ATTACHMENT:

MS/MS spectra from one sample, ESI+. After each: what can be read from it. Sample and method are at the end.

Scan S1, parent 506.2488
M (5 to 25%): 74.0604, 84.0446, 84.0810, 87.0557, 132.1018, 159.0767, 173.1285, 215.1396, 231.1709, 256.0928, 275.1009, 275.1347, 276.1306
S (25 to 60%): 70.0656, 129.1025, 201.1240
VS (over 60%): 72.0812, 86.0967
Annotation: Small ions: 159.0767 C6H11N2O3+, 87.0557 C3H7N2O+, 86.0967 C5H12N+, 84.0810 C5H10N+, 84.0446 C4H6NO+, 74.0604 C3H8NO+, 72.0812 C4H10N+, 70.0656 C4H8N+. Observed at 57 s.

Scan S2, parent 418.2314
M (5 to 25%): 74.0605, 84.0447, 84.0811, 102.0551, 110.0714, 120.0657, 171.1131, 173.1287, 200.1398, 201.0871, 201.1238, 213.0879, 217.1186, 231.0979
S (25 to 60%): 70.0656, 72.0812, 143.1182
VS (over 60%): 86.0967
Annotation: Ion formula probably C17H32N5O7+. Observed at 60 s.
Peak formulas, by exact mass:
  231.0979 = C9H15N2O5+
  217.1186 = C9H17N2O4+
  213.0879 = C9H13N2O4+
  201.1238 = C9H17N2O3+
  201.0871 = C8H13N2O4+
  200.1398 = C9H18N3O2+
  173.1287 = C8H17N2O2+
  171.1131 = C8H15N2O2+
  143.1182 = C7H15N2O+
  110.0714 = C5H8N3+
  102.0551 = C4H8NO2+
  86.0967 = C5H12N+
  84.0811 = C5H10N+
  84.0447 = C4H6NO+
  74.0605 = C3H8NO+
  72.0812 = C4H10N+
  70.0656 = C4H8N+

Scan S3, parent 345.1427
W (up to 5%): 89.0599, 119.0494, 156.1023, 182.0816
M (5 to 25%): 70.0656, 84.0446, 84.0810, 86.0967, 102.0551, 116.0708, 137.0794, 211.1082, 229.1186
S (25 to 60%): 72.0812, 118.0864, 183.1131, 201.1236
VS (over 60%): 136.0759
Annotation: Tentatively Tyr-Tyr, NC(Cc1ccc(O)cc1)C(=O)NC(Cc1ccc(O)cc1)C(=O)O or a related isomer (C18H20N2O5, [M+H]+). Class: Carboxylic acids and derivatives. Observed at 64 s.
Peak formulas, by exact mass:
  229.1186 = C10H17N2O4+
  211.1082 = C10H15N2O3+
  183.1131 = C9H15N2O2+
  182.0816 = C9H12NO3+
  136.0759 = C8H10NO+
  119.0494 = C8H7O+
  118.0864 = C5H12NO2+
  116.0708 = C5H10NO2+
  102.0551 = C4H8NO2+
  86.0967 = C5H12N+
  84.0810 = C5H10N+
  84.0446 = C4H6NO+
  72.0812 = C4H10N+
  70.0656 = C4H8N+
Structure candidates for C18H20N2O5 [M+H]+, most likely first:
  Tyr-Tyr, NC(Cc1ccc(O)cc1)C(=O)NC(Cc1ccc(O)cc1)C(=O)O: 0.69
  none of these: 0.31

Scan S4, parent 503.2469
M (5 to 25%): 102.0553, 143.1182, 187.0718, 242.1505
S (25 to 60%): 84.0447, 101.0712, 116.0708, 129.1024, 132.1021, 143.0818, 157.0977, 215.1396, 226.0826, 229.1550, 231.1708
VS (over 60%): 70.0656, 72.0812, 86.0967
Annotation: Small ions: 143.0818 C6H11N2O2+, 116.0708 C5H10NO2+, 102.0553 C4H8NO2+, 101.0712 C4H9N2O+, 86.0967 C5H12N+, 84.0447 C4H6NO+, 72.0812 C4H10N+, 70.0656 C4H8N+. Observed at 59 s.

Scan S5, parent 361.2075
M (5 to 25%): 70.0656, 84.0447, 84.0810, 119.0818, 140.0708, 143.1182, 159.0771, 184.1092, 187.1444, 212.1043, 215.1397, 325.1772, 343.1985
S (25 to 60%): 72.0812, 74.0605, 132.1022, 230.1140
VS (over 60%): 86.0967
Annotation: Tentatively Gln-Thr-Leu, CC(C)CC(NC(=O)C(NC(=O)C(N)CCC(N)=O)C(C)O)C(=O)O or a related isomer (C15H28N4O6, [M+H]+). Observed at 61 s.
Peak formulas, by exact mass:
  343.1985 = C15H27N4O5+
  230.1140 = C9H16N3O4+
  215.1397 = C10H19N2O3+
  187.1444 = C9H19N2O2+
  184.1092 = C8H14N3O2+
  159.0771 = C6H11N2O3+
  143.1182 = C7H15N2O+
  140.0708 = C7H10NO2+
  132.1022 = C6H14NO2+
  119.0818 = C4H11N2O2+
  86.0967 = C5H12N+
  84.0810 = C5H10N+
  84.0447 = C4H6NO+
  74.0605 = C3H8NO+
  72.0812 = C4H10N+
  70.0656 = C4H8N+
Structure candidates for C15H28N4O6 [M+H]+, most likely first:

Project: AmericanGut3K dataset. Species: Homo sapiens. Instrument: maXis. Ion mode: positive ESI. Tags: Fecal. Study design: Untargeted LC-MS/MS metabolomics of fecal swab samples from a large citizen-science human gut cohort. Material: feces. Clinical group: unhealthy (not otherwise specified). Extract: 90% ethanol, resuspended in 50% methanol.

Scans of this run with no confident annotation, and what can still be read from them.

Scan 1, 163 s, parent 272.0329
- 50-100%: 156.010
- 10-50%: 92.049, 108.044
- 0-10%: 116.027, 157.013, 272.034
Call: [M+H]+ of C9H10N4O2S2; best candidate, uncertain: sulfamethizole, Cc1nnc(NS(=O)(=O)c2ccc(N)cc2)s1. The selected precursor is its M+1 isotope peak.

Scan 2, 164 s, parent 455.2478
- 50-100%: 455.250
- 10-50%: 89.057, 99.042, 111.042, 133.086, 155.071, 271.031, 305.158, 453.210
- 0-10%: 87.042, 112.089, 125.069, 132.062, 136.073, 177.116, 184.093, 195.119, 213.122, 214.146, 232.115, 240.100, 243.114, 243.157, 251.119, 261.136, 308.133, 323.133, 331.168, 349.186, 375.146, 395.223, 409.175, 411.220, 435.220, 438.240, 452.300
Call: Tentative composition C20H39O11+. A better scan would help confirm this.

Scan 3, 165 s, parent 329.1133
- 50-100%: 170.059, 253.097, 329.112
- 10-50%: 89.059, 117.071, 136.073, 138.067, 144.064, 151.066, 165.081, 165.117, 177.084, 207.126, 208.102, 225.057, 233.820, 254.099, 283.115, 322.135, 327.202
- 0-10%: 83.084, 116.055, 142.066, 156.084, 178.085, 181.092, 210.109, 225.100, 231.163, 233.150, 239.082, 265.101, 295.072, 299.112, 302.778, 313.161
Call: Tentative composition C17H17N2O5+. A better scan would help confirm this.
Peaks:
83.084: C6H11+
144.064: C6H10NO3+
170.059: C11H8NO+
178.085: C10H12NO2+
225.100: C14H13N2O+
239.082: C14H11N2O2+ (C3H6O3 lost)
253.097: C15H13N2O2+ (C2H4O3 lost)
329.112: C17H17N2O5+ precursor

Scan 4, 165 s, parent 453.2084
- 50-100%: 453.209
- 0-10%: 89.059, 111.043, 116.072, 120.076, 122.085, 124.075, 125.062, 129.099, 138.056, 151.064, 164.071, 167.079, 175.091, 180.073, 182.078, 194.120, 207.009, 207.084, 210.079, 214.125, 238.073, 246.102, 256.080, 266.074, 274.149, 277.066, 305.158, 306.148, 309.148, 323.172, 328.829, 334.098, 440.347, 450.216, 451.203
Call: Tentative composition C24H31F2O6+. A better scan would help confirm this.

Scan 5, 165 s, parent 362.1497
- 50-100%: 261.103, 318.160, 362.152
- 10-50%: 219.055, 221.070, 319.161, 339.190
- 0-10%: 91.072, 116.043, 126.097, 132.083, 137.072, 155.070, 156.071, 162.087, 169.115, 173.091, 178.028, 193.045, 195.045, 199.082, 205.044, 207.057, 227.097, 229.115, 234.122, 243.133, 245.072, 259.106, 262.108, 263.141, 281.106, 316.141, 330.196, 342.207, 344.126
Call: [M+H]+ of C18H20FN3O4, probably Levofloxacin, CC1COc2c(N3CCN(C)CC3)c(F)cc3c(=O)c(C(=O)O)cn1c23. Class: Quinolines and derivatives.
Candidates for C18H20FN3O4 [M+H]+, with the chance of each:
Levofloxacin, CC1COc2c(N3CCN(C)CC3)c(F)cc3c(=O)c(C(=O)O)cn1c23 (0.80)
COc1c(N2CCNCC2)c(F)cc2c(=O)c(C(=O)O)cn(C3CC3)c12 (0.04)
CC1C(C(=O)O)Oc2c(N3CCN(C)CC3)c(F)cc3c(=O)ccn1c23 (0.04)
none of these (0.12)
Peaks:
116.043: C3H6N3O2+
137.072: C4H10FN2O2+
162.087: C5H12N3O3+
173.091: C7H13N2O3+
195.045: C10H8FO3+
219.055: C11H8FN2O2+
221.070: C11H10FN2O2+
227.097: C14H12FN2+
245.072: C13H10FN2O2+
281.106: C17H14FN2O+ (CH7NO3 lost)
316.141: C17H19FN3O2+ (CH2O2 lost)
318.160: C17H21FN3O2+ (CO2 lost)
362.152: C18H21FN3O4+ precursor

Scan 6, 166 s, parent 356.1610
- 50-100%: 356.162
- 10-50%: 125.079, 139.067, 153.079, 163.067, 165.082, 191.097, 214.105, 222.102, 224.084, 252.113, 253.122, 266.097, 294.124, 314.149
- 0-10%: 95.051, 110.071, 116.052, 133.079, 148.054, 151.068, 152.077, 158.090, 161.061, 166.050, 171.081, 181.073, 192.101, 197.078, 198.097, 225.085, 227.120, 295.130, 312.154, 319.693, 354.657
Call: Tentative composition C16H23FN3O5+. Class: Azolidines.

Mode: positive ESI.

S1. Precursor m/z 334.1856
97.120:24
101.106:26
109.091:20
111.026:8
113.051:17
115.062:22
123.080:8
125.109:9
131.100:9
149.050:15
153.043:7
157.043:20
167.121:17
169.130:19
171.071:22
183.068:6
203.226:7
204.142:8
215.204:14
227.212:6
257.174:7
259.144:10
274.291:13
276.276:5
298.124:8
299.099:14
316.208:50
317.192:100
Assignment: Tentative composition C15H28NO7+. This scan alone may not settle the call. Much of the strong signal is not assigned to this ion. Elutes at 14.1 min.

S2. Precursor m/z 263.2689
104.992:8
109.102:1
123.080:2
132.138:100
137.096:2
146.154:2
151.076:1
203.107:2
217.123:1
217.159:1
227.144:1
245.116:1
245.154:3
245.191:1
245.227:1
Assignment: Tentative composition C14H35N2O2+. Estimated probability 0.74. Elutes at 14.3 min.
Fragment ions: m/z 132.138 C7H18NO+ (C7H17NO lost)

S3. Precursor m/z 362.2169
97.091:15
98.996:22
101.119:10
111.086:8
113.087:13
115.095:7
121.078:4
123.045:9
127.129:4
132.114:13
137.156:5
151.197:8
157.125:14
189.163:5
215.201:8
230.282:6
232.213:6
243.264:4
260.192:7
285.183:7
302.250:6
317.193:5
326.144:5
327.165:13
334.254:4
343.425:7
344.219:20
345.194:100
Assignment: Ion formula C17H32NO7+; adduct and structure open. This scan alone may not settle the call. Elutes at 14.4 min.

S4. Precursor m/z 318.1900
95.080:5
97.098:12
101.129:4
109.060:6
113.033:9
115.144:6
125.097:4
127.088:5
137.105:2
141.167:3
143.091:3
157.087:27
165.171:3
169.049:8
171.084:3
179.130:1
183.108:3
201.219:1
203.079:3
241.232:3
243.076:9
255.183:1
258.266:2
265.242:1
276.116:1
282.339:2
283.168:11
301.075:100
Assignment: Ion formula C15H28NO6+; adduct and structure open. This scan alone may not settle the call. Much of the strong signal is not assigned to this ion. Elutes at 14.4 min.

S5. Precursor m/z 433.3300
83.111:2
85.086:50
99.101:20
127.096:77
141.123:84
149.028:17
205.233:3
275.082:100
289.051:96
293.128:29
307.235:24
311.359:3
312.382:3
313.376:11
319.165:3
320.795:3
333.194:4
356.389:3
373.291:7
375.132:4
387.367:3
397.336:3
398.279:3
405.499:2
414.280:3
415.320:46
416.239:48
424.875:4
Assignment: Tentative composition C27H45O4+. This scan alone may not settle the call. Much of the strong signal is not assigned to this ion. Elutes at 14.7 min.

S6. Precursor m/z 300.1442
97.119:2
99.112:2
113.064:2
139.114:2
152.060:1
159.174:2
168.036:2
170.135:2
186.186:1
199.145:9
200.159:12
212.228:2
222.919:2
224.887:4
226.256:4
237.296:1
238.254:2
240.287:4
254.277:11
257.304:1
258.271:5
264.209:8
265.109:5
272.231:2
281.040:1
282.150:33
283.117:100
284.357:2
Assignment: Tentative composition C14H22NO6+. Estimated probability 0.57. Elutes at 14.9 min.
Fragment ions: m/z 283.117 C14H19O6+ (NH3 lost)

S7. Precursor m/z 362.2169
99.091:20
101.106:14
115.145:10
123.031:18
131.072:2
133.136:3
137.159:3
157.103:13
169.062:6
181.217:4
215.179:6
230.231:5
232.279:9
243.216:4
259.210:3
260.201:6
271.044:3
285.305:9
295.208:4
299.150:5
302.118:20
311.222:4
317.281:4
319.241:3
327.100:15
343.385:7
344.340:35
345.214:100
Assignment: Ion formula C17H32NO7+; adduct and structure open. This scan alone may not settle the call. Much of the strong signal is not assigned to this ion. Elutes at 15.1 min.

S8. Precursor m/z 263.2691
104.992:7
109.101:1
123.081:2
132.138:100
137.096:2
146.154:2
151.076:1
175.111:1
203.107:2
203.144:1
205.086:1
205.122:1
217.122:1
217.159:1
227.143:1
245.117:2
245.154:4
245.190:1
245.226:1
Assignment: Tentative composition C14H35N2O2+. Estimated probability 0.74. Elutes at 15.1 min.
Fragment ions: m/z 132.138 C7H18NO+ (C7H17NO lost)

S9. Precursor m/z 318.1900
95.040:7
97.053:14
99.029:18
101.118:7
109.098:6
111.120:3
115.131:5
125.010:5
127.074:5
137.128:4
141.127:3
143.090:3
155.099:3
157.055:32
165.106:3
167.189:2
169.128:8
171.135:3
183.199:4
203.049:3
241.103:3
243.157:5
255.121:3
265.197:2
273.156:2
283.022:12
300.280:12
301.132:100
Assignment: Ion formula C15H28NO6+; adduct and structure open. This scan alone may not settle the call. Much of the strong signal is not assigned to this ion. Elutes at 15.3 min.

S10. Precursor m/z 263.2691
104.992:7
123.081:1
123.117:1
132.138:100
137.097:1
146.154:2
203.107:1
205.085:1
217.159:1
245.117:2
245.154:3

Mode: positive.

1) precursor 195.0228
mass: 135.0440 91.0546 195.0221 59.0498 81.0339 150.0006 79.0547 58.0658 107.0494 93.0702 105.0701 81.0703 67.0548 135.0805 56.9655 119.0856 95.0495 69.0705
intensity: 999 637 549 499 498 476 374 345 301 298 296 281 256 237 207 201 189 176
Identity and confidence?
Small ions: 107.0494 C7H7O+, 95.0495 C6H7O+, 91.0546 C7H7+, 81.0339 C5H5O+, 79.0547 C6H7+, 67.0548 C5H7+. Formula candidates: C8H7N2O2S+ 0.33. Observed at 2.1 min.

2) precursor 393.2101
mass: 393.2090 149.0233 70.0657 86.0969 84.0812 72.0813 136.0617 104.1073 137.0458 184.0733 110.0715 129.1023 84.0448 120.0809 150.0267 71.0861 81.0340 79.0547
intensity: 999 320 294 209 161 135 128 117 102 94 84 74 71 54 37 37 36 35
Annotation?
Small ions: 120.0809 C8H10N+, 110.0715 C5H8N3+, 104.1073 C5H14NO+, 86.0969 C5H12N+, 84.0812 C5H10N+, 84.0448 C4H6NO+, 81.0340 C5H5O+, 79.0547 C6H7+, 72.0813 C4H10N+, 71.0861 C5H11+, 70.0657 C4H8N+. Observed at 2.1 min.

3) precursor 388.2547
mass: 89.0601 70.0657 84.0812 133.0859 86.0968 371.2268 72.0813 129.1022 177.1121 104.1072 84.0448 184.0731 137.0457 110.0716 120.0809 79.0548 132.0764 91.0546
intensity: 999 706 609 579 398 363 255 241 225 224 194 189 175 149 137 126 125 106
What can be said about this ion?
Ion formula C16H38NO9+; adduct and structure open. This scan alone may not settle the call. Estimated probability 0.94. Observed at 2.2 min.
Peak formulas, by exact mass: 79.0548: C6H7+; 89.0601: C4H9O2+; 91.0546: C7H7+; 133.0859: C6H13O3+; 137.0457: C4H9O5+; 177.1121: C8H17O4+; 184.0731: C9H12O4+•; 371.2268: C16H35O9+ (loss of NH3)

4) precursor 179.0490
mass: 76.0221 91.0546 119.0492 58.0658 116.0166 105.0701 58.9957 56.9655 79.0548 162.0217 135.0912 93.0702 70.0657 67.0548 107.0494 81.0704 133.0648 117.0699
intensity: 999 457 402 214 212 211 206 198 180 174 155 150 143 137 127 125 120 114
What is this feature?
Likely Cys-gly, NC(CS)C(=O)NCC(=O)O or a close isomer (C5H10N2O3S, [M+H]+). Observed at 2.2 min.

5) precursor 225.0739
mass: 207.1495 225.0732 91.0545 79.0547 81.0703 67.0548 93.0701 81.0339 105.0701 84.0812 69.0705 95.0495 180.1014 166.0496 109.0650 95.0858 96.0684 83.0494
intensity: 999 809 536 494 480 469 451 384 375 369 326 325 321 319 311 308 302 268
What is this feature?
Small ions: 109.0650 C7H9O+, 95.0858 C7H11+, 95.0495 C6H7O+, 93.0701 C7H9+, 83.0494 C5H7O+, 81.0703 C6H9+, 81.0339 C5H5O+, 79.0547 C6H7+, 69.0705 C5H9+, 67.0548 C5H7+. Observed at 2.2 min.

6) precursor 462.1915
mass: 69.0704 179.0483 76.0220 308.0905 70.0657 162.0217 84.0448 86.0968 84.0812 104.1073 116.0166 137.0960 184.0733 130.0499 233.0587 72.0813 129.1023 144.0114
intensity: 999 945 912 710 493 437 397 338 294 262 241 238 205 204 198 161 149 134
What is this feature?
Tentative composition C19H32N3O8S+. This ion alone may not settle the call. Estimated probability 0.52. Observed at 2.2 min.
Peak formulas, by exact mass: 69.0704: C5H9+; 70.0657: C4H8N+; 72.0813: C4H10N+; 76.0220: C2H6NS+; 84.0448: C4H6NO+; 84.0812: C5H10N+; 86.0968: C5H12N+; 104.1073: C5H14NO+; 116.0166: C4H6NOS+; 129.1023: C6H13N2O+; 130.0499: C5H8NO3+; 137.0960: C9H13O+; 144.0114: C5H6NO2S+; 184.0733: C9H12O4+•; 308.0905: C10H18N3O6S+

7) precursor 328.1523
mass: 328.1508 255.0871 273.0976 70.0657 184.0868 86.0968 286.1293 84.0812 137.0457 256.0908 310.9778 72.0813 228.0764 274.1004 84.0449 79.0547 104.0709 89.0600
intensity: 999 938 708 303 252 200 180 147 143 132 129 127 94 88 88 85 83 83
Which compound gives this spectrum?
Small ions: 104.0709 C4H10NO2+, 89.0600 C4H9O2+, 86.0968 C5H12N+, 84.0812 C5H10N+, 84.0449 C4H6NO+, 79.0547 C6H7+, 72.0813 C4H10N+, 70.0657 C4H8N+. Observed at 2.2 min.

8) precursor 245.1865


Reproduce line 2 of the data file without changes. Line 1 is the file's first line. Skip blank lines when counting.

Scan S1, parent 506.2488